Main And Specific Causes Of Action In The Common Law
Cause of Action
In legal system, a cause of action is a set of facts or legal theory that gives an individual or entity the right to seek a legal action against another. This applies to the filing of a civil lawsuit for such wrongs as property damages, personal injury, or monetary loss, as well as to criminal wrongs such as battery, theft, or kidnapping. A cause of action may come from an act or failure to act, breach of duty, or a violation of rights, and the facts or circumstances of each specific case often have an effect on the case.
Specific causes of action
The specific causes of action that may be alleged in a complaint, the exact wording of which may vary from state to state, and by area of law. A number of few ordinarily cited causes of action include:
- Breach of contract.
- Tort (Battery, assault, slander, and etc.)
- Suits in equity.
Origin of Common Law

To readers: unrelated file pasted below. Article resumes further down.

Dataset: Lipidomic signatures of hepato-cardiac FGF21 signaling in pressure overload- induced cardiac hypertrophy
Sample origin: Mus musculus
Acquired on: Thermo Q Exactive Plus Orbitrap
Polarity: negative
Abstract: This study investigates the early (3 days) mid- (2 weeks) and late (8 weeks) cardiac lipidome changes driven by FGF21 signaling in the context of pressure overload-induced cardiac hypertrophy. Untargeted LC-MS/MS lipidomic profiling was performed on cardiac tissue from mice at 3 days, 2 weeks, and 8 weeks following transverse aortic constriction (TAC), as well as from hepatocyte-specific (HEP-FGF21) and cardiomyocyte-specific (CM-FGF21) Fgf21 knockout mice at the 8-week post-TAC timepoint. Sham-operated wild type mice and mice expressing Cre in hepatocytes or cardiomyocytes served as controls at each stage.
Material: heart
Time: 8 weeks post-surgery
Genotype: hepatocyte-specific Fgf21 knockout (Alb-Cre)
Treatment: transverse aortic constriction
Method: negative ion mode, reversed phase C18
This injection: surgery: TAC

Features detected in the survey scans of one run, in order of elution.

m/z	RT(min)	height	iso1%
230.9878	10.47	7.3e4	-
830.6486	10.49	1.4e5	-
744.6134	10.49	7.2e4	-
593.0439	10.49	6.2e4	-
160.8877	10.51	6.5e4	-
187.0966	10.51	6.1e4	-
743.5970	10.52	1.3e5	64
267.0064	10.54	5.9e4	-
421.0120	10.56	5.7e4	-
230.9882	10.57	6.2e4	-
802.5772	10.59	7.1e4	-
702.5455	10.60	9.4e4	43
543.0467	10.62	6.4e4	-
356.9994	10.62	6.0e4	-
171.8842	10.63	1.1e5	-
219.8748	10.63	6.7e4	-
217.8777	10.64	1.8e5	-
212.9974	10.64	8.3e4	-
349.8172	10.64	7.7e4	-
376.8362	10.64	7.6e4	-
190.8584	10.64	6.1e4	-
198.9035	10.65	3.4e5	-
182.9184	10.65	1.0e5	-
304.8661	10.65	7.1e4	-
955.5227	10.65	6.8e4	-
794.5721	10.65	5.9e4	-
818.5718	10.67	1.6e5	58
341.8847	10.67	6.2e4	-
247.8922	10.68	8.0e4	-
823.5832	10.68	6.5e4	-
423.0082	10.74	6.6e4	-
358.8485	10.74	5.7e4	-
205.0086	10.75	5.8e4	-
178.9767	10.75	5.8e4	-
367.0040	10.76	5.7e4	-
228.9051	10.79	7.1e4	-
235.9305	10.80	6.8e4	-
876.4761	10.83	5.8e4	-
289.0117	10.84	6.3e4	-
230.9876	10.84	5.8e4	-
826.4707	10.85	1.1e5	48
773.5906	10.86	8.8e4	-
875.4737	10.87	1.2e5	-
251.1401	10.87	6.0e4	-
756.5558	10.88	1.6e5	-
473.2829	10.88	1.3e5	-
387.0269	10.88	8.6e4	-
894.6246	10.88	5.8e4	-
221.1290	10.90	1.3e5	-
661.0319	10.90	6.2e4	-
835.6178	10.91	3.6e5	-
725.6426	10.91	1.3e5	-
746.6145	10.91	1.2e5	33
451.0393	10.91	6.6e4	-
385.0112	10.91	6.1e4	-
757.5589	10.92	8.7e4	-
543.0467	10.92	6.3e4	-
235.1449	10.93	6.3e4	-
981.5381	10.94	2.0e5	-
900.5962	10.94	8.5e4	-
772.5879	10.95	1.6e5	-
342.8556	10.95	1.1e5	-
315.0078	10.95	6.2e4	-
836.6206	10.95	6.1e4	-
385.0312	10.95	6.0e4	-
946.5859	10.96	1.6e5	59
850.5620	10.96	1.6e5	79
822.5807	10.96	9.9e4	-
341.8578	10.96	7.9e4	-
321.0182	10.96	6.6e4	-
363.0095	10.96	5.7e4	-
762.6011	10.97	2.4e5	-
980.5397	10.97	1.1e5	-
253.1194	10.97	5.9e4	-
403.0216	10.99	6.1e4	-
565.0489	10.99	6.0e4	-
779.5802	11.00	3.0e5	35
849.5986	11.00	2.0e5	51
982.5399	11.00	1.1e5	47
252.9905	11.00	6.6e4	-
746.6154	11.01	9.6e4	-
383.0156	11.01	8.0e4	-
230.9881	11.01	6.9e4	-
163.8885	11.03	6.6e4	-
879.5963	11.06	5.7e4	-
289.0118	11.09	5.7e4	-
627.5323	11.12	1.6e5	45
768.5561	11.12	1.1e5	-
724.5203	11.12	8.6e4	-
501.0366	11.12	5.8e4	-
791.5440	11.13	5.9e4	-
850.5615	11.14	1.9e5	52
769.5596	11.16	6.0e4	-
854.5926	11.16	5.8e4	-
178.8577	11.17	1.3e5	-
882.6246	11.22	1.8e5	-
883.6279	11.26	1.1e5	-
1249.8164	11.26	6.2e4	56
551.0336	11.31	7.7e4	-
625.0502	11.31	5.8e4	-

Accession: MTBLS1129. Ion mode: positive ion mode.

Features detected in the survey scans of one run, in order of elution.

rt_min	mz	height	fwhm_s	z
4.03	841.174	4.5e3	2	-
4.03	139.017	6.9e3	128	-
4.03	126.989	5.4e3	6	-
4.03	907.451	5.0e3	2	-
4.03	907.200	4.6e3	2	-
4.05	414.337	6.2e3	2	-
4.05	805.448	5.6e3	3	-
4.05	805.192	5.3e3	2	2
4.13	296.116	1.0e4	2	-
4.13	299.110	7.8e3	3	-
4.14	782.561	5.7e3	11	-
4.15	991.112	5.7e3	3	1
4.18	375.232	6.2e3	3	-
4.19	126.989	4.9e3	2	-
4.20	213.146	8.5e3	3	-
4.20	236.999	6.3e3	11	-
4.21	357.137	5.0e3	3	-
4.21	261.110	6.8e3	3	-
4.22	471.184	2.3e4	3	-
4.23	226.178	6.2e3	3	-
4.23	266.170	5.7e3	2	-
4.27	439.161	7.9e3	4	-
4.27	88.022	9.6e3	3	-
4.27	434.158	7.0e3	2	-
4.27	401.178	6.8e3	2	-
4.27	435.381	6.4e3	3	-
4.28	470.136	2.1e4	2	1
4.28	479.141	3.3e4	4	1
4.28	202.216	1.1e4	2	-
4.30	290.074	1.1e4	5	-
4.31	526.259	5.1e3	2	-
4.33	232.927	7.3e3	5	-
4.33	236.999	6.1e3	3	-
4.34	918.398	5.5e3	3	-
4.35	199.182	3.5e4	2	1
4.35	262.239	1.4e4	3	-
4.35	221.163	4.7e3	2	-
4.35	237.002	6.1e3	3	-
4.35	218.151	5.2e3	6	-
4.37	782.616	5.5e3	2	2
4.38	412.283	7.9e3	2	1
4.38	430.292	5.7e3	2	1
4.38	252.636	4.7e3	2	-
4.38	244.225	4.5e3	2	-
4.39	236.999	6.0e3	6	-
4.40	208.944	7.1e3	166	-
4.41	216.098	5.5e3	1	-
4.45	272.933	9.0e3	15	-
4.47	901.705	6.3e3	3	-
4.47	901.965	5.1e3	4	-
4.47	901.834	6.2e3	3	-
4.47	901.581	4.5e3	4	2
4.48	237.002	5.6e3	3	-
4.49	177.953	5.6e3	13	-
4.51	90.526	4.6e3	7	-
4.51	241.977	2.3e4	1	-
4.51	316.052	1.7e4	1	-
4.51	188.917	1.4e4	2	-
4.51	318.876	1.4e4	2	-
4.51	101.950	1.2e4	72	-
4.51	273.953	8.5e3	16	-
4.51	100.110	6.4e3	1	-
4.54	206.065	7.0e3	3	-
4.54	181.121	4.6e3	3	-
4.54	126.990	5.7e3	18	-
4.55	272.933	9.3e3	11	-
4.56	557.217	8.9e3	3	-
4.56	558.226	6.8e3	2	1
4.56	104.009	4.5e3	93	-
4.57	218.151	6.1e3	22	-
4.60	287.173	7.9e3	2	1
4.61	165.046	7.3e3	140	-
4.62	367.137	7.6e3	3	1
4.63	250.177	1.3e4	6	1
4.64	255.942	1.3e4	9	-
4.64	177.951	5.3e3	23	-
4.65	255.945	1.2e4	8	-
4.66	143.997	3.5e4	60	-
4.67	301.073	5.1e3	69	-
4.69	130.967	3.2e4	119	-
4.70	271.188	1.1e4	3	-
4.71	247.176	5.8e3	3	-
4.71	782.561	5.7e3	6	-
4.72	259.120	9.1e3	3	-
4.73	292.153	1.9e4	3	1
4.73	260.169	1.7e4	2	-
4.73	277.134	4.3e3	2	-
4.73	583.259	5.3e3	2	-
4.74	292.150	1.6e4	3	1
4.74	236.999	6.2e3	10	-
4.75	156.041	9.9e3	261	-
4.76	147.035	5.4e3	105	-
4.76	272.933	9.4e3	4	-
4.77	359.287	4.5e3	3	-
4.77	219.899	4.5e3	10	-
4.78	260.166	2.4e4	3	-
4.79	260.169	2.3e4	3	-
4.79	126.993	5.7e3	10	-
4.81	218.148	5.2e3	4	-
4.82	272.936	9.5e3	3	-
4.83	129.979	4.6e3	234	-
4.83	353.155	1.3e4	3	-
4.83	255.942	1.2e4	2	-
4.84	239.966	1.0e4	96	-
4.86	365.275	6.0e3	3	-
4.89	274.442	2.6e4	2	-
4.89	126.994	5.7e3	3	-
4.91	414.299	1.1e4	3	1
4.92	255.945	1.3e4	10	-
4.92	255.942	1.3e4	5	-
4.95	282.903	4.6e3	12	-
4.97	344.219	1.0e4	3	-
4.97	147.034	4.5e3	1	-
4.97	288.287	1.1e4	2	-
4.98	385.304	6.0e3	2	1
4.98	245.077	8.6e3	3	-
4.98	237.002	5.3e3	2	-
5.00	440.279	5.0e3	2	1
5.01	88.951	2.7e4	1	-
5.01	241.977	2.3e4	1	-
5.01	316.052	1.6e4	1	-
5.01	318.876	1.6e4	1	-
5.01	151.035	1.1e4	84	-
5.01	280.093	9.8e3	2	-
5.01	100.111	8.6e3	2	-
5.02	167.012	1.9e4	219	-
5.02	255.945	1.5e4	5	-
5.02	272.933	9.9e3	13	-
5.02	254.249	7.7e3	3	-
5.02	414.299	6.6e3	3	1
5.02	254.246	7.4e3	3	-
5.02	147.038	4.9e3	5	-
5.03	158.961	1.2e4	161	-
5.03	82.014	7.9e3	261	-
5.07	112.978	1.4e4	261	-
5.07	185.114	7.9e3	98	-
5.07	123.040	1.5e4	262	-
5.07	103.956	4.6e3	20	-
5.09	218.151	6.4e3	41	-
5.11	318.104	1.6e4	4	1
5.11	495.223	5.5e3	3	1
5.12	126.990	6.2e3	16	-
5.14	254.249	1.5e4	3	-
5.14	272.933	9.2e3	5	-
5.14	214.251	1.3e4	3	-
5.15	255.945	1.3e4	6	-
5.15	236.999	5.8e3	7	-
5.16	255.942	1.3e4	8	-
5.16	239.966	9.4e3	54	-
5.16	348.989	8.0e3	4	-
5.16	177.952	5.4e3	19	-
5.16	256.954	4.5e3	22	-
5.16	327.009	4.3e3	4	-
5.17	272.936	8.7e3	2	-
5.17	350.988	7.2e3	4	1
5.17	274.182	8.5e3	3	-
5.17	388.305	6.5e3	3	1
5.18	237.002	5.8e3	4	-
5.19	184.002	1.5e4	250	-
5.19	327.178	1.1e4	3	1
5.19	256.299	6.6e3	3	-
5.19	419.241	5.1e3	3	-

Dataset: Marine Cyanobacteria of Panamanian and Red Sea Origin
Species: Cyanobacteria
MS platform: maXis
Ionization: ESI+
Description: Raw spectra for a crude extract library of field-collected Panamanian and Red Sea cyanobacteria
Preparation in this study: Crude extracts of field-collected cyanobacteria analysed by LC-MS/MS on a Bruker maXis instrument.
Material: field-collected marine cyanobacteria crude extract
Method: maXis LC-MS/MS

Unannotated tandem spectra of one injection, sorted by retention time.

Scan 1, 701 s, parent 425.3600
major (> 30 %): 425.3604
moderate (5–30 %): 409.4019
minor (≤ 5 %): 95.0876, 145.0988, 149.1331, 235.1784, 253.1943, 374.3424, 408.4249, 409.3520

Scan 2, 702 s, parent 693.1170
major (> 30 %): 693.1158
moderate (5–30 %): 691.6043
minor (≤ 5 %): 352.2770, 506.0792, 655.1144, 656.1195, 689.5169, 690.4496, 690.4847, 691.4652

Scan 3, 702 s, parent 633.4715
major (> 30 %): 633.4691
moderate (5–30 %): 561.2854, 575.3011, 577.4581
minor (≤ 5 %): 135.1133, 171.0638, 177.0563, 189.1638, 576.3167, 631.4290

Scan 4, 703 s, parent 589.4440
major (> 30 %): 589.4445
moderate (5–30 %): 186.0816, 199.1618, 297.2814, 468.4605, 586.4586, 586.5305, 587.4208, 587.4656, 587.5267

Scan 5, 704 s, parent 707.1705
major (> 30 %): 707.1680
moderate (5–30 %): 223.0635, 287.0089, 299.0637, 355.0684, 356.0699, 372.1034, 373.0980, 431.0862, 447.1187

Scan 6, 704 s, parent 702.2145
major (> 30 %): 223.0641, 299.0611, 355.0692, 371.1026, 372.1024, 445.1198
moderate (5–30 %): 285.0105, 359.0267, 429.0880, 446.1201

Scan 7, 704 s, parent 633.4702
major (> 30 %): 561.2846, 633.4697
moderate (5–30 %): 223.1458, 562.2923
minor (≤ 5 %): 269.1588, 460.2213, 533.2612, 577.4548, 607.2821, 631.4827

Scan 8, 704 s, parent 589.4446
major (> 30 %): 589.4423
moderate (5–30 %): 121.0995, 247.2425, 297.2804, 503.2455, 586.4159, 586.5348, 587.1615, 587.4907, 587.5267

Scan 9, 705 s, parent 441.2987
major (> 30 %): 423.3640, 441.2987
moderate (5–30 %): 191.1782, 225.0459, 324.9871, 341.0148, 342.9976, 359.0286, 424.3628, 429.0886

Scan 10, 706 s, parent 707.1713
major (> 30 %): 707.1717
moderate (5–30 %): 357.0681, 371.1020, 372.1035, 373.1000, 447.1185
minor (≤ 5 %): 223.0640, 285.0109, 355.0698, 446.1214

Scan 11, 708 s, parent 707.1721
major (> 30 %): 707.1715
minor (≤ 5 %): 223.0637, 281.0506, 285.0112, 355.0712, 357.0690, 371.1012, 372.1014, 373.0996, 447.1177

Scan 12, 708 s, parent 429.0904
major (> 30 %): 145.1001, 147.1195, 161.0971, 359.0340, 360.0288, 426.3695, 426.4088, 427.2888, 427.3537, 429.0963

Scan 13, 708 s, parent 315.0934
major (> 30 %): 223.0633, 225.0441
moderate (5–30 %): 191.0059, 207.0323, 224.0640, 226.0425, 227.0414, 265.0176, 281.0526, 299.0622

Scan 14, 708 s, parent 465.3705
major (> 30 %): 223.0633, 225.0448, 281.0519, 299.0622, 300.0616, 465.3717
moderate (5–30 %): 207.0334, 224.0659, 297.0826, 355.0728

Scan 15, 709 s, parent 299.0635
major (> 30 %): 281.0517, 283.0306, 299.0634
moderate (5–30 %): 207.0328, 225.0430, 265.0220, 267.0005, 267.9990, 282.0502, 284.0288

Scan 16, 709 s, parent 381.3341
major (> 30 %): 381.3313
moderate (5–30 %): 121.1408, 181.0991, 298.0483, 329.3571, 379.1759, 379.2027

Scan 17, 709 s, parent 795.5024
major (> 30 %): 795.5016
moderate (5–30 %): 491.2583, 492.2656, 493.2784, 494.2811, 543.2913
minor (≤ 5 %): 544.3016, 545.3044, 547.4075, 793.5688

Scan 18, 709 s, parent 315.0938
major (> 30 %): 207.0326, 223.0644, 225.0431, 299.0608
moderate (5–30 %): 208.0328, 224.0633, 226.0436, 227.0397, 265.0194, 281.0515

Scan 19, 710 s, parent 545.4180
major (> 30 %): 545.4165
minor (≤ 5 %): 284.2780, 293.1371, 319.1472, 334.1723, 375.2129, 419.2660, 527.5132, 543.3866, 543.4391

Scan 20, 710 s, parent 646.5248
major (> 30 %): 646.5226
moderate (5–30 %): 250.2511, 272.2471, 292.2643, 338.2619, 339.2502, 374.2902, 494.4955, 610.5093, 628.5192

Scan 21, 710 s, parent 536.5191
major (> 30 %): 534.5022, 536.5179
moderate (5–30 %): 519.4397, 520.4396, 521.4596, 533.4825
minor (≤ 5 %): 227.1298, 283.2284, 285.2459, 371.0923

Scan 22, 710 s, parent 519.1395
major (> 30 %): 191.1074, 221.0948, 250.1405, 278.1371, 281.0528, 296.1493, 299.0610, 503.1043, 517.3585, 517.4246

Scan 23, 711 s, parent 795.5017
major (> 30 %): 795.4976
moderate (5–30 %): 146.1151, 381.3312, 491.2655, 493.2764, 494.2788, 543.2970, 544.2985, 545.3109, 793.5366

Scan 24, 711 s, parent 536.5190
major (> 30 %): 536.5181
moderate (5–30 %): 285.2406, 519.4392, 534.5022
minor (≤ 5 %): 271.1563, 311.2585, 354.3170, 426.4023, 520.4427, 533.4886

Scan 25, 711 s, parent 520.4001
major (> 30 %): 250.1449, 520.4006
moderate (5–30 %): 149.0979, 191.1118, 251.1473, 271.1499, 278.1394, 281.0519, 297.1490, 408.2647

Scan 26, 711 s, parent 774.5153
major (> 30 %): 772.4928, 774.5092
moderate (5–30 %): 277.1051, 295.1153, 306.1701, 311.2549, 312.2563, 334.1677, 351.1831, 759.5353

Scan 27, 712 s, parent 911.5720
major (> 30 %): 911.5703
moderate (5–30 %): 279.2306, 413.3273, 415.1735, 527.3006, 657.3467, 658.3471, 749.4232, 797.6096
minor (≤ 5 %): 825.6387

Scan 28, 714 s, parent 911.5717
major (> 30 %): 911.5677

The Common law may be a body of law based on custom and general principles embodied just in case law that function precedent and is applied to situations not covered by statute. In different words, common law includes those principles, usages and rules of action applicable to the govt. and security of person and property, that don’t rest for his or her authority upon any specific and positive declaration of the need of the legislature. The Common law applies only to civil cases. England is the origin of the common law that exists within the U.S.
After the War of American Independence, this Common Law was adopted by every of the states moreover because the national government of the new nation. Once new states were formed, they also adopted the common law system either by a specific provision or by a judicial decision. However, if states were formed from nonheritable territory wherever different systems of law prevail, then the question of that system prevailed determined by legislative enactment or judgment.